Design and Technology
My Own Personal Yellow Brick Road
Creating the PCB
Categories: The Basic Circuit

Right, Ok then, Eeeep…

This originally sounded like Dean was asking me to something on par with “just run along to the nearest dragons lair and bring me back some rubies would you , oh and careful you don’t get scorched along the way”. Me? Make a PCB? From scratch? Right.

First step, what is a PCB? Well as I found out it stands for Printed Circuit Board and is the basis for almost every  electronic product out there.It serves two purposes, as a stable surface to fix components to and as a means of making an electrical connection between them. As someone who has been on the fringes of several PC builds I know what a PCB looks like but have no idea how you would actually go about creating one.

Turns out, not the crazy, complicated quest I first thought. The process is surprisingly simple as long as your artwork isn’t printed backwards! (more on that later). I’ve detailed the steps below, hope you find them as useful as I do:

Step 1 – Get your artwork, we picked up ours from As some of us are relatively new to this we are making the basic PICAXE-08 circuit, designed for the smallest PIC chip they produce, details here axe001_pcb.

Step 2 – Print (the right way round!) onto acetate using a laser printer. Our first attempt was printed from the component view rather than the track view, this meant that the numbers printed on the board appeared the right way round even though the tracks were wrong! Unfortunately we did not realise this until we had finished the process and were soldering components to them, note to self, always double check artwork!

Step 3 – Warm up the UV light box. Peel off the black backing on the board to expose the photo-reactive chemical film over the copper, place the acetate sheet making sure it’s the right way up (When you hold the printed sheet over the board you need to be able to read any numbers or text) onto the light box and cover with the board, film side down, and expose for 3 minutes. (The guy in the photos is my colleague Steve who very kindly ran the demo for us, thanks Steve!)

Step 4 – You now need to develop the image  that has been transferred to the board. You need at make up a solution of (hmmm, can’t find my notes, will need to update tomorrow) in a shallow tray and place the board so it is entirely covered. Gently swish the solution over the board and you will see threads of blue running off the board, carry on until you can’t see anymore blue running off the board.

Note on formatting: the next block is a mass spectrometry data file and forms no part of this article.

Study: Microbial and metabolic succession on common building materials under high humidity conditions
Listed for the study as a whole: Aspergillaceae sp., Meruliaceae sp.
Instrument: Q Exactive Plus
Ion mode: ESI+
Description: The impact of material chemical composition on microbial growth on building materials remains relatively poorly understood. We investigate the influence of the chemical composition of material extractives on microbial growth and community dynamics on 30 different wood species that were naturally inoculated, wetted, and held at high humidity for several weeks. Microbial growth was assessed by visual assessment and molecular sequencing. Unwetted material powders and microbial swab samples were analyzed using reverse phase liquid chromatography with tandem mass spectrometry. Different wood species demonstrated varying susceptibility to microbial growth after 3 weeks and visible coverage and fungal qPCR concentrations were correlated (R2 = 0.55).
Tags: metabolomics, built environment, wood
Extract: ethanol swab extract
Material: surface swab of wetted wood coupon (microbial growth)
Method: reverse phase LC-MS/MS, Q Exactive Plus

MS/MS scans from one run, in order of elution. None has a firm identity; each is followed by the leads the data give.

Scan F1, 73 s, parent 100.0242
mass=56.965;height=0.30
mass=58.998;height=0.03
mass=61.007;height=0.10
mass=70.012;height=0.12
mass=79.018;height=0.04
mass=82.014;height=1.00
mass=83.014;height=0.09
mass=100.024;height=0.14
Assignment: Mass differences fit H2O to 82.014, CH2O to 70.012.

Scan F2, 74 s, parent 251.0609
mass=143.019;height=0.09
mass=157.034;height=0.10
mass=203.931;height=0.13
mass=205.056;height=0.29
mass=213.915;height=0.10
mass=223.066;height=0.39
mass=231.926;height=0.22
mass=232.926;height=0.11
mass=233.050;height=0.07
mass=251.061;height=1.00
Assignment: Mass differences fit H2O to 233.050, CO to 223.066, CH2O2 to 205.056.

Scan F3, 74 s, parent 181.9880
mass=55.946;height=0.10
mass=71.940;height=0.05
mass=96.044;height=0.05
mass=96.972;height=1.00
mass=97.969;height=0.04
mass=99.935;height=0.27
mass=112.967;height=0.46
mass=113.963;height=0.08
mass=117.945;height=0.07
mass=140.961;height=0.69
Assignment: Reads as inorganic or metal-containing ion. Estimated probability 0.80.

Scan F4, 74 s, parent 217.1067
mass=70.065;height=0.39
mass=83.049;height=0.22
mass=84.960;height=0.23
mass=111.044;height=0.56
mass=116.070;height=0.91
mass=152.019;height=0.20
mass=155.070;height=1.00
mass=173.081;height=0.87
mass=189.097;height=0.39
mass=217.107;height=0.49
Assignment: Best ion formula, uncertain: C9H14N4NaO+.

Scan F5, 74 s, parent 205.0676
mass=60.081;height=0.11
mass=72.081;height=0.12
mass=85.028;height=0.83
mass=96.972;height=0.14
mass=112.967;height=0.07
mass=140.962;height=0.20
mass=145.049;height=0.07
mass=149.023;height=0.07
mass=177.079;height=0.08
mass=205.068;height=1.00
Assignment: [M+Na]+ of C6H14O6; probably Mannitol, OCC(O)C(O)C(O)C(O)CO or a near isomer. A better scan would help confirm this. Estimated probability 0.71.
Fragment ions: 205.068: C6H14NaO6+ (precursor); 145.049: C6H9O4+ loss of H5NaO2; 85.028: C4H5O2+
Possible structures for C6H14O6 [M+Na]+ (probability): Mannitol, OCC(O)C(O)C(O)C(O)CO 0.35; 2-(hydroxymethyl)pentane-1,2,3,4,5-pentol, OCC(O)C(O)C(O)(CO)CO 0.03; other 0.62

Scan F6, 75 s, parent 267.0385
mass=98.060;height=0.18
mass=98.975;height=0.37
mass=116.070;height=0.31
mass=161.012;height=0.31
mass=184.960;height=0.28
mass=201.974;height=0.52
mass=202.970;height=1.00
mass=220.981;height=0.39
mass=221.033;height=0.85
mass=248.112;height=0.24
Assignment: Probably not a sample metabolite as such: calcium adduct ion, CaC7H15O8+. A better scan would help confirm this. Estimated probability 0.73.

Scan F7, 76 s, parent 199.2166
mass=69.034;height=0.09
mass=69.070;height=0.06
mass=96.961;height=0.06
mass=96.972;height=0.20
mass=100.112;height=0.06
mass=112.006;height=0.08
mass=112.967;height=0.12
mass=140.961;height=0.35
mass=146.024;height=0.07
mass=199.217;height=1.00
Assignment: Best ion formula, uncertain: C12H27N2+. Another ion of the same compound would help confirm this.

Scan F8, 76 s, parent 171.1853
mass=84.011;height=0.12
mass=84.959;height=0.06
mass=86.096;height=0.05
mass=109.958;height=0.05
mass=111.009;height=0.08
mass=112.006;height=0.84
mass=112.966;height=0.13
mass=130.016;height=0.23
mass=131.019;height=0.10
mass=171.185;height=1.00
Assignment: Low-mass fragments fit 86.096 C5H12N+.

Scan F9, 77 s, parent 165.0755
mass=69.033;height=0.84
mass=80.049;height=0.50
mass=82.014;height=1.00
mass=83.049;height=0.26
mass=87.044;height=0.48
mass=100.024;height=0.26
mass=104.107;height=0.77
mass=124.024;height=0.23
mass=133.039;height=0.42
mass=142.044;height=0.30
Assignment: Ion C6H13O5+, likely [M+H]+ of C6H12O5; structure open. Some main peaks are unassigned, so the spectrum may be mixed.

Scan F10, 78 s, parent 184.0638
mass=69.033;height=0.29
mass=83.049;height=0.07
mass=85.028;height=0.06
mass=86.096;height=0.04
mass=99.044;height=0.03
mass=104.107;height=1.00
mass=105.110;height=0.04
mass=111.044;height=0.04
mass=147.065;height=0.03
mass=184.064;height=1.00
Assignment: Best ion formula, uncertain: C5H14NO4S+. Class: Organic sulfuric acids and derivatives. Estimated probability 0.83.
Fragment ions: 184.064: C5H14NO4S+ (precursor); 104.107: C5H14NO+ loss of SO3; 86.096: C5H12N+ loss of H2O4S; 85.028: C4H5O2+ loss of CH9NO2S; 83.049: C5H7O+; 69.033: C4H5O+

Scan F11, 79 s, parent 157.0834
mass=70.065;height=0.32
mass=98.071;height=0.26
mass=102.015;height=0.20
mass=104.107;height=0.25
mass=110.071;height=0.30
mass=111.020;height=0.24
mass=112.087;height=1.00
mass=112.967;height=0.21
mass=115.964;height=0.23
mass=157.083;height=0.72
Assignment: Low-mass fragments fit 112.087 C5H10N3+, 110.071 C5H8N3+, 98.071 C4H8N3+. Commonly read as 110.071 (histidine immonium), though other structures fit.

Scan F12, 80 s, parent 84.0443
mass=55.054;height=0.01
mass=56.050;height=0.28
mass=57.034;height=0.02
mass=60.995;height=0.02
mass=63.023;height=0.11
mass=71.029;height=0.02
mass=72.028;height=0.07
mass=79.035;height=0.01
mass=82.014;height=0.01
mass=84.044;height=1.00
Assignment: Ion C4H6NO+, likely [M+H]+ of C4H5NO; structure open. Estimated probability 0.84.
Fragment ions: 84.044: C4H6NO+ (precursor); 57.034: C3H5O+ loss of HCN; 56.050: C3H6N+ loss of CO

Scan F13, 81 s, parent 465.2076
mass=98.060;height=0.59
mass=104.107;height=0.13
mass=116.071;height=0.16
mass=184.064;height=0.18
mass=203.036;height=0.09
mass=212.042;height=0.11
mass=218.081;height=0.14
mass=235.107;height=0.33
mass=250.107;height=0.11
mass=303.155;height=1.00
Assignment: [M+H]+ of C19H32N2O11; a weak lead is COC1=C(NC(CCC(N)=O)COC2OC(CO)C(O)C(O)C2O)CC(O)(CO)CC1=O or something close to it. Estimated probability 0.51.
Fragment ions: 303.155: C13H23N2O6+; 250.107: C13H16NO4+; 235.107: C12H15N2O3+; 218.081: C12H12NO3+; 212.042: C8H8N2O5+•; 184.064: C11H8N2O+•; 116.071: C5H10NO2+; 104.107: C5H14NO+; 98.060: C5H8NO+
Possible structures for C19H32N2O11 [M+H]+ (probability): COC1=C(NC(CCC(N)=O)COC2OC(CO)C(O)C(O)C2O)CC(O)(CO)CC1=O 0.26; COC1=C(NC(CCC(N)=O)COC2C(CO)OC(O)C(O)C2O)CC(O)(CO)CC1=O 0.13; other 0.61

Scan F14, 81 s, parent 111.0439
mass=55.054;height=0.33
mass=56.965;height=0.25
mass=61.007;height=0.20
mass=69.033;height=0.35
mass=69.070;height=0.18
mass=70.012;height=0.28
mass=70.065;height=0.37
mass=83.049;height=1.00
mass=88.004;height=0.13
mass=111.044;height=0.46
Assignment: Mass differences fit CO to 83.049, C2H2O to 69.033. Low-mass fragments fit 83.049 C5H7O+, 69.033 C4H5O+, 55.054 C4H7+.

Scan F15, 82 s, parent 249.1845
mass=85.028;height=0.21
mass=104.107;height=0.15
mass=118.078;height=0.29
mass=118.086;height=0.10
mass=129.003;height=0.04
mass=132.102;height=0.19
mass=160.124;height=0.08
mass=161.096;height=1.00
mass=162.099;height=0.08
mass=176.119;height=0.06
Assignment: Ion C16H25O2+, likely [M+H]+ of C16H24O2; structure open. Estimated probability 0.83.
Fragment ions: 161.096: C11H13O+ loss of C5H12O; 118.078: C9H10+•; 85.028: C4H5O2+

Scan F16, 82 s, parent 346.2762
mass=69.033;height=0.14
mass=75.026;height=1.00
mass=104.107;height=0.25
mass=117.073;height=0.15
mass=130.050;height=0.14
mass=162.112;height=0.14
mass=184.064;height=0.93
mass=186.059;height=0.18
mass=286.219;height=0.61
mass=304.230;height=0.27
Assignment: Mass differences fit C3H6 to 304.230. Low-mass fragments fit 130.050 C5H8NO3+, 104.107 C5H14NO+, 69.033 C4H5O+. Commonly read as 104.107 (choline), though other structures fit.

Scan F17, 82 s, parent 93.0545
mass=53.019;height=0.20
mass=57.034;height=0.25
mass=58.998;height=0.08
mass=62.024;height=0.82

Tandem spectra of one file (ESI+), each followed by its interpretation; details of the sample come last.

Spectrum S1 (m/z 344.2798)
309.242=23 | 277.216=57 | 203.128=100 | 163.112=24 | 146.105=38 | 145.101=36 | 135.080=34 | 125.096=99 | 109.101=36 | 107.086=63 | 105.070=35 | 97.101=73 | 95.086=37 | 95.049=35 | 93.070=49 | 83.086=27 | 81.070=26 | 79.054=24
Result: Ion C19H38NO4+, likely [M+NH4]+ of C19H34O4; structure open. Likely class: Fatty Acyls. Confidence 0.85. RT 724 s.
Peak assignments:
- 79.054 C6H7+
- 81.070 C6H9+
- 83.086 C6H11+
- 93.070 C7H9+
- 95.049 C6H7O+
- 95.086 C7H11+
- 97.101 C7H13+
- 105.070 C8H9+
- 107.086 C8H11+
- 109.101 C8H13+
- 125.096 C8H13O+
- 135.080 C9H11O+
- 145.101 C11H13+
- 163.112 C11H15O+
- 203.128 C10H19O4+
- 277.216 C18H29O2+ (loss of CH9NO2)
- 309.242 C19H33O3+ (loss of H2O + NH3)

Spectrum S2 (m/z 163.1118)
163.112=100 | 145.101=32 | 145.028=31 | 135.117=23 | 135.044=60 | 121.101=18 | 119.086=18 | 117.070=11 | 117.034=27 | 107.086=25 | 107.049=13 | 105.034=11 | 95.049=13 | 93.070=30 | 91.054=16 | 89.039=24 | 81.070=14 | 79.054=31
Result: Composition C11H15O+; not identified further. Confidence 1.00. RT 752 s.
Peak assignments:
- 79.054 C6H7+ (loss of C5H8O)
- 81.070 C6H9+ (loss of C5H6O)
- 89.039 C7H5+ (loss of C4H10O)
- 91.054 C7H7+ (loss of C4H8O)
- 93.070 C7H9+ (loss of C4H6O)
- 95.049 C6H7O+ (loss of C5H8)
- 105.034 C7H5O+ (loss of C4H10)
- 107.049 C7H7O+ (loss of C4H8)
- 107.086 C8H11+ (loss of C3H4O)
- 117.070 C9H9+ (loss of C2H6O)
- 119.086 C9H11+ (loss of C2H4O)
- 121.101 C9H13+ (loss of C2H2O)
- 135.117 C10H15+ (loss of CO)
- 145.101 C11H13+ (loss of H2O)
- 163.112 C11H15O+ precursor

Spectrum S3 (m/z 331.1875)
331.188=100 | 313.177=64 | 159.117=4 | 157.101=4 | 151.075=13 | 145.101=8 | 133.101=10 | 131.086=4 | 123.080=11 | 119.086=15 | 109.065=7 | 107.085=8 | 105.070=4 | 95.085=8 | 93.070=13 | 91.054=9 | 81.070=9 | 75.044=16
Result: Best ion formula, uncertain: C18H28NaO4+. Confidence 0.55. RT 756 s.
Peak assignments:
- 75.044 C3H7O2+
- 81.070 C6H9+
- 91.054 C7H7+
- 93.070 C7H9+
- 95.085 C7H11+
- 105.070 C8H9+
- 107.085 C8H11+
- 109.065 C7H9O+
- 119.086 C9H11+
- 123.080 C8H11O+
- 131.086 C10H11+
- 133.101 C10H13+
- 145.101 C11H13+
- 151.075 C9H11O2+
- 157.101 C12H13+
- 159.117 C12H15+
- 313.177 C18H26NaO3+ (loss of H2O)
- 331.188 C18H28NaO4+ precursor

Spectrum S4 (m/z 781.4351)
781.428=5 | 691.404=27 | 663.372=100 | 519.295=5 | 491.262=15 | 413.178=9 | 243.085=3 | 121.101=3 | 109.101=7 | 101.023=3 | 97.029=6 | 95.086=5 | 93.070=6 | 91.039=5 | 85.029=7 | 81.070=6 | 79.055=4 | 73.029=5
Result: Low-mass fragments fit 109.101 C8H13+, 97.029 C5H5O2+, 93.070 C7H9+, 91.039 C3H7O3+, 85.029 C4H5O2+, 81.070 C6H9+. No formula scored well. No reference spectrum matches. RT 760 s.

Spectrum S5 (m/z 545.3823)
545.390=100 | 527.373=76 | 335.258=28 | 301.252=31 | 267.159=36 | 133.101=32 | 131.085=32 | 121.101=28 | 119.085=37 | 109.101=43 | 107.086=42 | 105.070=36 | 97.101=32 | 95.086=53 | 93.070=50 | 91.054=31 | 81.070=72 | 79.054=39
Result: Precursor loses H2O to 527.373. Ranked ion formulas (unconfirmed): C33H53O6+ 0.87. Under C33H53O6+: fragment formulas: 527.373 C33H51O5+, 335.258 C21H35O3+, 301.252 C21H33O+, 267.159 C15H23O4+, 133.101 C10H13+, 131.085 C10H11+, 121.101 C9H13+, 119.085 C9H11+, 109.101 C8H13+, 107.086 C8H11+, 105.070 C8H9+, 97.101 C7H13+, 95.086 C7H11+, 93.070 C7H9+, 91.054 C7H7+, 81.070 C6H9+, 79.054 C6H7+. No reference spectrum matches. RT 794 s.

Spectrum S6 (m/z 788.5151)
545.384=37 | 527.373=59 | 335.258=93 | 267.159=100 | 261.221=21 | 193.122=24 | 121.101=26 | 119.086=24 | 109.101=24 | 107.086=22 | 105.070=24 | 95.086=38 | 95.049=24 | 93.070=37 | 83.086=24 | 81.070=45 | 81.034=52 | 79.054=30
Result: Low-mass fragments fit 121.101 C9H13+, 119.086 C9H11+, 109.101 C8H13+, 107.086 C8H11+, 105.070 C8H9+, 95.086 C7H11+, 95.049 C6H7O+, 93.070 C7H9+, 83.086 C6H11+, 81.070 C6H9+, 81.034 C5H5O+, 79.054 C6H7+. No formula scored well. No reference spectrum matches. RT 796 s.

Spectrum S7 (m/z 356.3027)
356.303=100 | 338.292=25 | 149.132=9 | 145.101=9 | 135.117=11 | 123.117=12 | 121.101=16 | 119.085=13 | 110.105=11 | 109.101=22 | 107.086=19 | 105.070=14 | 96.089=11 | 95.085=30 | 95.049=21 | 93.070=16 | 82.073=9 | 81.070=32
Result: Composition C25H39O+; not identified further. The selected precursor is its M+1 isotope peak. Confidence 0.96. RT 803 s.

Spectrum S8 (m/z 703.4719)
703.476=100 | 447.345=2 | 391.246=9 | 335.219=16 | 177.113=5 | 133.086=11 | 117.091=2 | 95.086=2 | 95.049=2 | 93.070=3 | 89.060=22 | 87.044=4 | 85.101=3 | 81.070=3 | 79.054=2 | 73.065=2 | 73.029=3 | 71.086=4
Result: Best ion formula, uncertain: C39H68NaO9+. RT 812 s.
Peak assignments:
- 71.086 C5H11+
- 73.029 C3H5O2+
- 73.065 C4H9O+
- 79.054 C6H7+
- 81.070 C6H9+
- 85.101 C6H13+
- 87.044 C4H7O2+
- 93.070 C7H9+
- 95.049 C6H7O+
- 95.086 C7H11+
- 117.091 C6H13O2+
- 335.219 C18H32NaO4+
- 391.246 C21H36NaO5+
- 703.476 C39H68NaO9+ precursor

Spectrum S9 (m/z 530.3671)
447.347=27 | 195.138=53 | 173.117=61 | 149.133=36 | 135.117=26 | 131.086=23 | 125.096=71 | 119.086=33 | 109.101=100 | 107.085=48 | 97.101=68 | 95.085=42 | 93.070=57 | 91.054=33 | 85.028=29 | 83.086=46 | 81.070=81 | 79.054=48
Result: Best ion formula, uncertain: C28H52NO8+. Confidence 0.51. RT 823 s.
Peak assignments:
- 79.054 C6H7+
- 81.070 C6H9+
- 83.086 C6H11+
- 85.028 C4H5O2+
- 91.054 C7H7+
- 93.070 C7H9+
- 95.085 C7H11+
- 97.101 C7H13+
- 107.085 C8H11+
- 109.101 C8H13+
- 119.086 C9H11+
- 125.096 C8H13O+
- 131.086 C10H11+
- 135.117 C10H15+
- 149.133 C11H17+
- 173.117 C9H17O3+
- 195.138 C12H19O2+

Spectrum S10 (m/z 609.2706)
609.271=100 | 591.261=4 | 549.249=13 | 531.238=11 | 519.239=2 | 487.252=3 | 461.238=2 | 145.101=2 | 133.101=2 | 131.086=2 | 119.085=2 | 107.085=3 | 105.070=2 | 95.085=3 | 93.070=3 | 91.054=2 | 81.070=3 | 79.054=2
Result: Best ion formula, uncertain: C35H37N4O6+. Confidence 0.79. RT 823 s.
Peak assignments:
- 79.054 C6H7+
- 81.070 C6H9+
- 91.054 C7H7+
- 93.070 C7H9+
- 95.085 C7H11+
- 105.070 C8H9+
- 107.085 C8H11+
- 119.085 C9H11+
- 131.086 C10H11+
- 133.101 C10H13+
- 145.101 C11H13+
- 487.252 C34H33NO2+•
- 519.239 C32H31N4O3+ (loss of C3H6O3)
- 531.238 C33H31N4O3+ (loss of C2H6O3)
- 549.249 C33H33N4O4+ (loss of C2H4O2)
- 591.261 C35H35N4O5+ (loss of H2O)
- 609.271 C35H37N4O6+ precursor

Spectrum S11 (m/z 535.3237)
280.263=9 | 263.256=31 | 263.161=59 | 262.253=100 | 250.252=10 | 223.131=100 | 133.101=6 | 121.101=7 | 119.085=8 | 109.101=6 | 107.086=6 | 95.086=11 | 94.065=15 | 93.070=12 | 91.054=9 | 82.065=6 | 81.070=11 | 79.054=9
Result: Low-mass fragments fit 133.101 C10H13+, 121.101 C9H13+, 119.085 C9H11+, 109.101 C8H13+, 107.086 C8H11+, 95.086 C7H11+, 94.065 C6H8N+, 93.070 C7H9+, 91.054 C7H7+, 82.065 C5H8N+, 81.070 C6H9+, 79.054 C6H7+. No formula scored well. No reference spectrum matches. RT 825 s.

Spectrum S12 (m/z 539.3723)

Step 5 – Now to insert the prepared board into the Rots-Spray etching machine to strip all of the unwanted copper away (H&S info on this machine found here). This machine also need warming up so make sure to turn it on at the start of this process. Fix the board into the holder shown below and slot into the chamber to the right (this unit has the capabilities to develop the board as well in the chamber to the left but it was  not operational when we were using it) there is a notch in the bottom that the holder sits in. Make sure you close the lid! The chemical used to strip the copper is ferric chloride (COSHH info here), it will stain just about anything and can eat through cloth. Set the machine to etch for 1.5 minutes and you will see it start to spray a brownish, yellow fluid at the board (be warned it smells!).


Step 6 – Once the machine has finished, wash the board in the middle slot in the tank to get rid of any remaining ferric chloride and cut to shape using the board guillotine. Using a little PCB drill make all the holes needed in the board. Tip: the drill will naturally find the middle of the hole if you gently hold the board and lower the drill slowly, it feels a little strange at first, normally when drilling you don’t want your material to move but it does work!

Right there you go. the lair was stormed, the dragon tamed (not slain, I think that’s mean) and the rubies gained and no longer shall I think of this as something beyond my capabilities. Now I just need to know how to use it…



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